Opinion: Expanding the libel laws would undermine journalists

Opinion – The Liberty Champion

It is no secret that President Donald Trump and many media outlets have been at each other’s throats for the duration of his presidency. Trump singlehandedly popularized the term “fake news,” a term he uses frequently when describing the media’s negative and misguiding coverage of himself. 

“Isn’t it a shame that someone can write an article or book, totally make up stories and form a picture of a person that is literally the exact opposite of the fact, and get away with it without retribution or cost,” Trump tweeted in September 2018. “Don’t know why Washington politics don’t change libel laws?”

Libel has been legally defined by the court as “publishing an untruth about another which will do harm to that person or his/her reputation, by tending to bring the target into ridicule, hatred, scorn or contempt of others.”

However, sadly for Trump, it is much harder for a public figure to win a libel lawsuit than it is for a private individual. This was decided in the Supreme Court case New York Times Co. v. Sullivan.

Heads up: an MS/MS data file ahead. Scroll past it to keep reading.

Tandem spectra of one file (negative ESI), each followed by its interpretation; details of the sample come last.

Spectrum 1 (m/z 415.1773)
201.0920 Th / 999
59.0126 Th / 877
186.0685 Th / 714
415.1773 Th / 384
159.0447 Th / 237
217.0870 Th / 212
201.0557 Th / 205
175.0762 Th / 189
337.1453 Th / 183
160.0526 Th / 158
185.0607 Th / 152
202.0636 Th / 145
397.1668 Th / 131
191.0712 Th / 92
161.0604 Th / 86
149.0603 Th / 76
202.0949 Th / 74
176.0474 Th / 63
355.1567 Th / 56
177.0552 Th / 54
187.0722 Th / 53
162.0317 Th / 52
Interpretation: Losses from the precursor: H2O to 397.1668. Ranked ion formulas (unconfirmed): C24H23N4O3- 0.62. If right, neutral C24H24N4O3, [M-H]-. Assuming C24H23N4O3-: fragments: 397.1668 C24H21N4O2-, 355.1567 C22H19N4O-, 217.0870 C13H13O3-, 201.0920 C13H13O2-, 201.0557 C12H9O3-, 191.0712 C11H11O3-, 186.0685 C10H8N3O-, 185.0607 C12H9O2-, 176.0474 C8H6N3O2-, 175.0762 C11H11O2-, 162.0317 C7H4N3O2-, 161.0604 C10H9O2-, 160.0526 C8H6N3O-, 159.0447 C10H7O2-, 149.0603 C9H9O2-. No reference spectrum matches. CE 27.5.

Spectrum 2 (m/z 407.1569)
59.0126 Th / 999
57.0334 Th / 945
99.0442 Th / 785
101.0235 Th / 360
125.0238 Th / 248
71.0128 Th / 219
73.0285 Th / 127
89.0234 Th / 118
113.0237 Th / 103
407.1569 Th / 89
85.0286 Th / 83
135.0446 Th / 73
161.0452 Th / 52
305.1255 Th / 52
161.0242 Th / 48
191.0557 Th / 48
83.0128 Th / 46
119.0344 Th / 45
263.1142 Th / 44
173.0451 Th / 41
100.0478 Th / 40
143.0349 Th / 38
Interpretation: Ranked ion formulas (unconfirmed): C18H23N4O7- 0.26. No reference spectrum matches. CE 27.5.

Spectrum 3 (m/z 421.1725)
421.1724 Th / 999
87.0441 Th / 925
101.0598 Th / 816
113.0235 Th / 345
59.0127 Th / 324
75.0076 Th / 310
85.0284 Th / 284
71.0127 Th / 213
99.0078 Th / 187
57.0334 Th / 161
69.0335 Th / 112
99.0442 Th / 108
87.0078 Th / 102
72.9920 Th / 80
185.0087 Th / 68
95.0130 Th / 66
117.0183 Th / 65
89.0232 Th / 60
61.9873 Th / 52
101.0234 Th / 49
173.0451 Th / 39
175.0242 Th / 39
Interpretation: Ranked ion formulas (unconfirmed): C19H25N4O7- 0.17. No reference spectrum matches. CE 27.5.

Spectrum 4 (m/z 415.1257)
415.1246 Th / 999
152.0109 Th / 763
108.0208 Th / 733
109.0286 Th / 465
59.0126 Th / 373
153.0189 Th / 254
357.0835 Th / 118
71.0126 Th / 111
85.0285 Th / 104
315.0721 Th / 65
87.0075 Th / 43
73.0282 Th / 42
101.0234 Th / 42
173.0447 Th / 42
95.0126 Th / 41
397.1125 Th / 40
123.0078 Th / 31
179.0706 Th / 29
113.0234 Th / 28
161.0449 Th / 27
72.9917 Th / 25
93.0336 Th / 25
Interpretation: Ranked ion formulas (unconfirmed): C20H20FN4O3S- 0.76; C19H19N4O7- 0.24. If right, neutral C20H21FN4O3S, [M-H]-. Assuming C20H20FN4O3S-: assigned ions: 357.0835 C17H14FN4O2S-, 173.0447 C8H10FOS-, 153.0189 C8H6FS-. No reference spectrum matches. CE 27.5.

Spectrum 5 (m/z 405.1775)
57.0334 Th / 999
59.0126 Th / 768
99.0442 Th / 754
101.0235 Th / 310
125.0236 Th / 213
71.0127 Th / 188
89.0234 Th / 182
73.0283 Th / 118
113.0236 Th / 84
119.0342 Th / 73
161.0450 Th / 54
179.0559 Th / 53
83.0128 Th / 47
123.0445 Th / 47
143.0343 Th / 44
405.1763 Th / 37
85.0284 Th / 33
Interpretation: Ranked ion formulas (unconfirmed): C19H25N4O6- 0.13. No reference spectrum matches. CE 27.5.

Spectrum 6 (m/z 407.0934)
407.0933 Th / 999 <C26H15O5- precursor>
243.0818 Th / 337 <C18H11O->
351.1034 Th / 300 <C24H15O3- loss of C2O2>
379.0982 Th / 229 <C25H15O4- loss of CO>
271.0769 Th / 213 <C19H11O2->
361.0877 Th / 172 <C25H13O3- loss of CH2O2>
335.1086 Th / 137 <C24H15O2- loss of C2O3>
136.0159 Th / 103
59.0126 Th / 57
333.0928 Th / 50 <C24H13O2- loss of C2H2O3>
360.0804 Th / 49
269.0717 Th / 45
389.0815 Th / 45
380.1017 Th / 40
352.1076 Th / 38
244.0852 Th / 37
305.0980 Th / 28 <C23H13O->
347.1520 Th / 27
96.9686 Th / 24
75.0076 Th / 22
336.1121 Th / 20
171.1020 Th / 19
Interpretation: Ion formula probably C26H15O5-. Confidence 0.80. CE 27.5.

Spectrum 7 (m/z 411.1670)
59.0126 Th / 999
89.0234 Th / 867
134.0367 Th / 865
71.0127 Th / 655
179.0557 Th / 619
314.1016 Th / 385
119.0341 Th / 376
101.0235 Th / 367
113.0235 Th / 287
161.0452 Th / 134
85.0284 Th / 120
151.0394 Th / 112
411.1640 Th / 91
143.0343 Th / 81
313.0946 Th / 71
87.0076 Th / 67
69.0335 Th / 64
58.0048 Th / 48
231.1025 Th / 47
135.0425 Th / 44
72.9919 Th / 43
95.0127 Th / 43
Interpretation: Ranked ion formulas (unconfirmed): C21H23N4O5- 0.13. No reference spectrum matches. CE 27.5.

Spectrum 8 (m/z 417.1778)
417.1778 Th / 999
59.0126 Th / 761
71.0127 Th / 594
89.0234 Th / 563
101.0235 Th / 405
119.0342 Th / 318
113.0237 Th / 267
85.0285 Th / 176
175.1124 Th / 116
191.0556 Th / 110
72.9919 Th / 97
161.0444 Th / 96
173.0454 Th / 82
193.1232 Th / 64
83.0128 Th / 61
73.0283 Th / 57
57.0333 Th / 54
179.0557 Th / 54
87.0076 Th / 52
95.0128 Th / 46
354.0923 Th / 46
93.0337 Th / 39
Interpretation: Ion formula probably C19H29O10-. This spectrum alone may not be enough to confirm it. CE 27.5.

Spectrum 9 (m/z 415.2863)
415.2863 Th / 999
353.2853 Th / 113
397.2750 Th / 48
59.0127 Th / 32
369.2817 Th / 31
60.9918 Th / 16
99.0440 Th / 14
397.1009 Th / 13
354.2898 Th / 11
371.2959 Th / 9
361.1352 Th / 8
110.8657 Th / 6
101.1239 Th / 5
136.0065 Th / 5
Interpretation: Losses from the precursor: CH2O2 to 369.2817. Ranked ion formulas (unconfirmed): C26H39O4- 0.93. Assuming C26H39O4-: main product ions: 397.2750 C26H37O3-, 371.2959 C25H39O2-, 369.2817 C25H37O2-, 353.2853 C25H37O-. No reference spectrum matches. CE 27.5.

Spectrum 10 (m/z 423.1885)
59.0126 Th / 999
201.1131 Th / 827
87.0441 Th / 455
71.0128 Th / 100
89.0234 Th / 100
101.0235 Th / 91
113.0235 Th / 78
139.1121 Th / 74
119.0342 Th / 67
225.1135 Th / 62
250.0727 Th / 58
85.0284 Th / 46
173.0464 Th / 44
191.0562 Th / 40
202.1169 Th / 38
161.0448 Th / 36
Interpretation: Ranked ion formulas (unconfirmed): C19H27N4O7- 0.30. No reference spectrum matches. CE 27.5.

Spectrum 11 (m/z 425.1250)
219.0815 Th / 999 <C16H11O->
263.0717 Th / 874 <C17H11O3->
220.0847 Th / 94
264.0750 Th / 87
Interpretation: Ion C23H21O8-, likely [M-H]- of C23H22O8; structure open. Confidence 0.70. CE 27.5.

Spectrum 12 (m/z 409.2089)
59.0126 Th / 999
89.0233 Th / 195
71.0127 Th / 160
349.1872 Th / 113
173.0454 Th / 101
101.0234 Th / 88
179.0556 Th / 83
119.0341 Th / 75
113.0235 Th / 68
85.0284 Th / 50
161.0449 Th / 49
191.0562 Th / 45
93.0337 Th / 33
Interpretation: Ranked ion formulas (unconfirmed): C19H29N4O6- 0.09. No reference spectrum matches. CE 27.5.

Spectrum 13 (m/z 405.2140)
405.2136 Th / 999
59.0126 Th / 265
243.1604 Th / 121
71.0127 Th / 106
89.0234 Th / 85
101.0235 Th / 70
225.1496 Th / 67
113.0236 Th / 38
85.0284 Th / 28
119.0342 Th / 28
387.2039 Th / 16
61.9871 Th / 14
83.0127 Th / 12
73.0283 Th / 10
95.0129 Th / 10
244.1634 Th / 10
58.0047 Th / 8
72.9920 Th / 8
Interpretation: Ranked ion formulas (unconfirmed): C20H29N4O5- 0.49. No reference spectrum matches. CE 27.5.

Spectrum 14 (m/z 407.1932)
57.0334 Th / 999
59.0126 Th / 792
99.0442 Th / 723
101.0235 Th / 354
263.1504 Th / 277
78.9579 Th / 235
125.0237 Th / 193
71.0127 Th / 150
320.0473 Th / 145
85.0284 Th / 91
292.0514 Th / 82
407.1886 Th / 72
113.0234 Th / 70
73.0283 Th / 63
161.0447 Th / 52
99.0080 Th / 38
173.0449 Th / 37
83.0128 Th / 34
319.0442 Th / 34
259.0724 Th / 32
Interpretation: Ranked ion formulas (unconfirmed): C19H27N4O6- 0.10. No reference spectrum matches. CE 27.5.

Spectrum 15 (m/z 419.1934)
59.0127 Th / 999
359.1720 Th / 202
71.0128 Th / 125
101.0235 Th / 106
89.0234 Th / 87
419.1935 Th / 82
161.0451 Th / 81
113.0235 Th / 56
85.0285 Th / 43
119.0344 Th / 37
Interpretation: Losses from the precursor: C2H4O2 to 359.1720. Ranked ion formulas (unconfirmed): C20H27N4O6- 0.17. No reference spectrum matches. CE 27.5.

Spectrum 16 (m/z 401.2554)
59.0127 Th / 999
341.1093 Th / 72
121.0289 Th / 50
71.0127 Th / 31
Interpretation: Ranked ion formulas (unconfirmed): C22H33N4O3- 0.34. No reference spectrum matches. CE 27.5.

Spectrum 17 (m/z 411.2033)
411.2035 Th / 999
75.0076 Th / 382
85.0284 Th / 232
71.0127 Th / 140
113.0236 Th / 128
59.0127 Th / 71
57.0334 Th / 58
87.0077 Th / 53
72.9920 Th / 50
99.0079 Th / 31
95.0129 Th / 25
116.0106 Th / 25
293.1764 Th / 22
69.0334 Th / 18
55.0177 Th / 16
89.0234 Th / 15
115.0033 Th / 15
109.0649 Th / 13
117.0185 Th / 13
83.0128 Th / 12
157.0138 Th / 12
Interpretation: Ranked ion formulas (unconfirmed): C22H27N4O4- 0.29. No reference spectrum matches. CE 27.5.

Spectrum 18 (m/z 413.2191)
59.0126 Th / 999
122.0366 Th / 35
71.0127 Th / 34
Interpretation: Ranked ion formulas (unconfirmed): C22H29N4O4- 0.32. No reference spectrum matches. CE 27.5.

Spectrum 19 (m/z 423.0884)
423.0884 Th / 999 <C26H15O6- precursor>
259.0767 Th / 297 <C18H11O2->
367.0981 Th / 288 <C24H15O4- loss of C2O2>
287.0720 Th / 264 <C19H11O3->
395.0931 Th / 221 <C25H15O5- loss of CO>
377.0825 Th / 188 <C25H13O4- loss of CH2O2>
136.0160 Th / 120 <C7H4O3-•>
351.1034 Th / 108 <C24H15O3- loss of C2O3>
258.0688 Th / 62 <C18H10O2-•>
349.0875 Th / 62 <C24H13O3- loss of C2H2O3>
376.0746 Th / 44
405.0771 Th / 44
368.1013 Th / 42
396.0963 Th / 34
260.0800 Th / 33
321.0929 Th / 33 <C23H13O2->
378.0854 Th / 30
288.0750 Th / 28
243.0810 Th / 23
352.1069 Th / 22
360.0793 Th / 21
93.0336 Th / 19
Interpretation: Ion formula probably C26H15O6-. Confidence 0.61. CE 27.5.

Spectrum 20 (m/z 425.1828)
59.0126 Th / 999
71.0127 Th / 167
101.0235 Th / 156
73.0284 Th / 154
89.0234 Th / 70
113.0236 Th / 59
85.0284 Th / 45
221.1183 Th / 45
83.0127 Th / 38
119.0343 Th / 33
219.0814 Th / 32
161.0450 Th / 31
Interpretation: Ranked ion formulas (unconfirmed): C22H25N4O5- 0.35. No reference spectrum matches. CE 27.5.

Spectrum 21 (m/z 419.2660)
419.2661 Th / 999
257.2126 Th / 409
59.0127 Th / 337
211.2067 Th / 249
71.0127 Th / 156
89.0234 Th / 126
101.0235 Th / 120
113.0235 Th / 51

In this case, the Court decided that proof of actual malice is required in a libel lawsuit involving public officials or matters of public concern. Later, in Curtis Publishing Co. v. Butts, the burden of proof was put on the public figure to prove that malice exists in the case of an untruth being published. 

Earlier this year, Justice Clarence Thomas discussed the current libel laws, saying the Courts decision had no basis in the Constitution. However, based in the Constitution or not, the current libel laws serve an important purpose. They exist to protect two of the most fundamental American rights: freedom of the press and freedom of speech.

The justices involved in the New York Times v. Sullivan case wrote that the limitations on libel laws …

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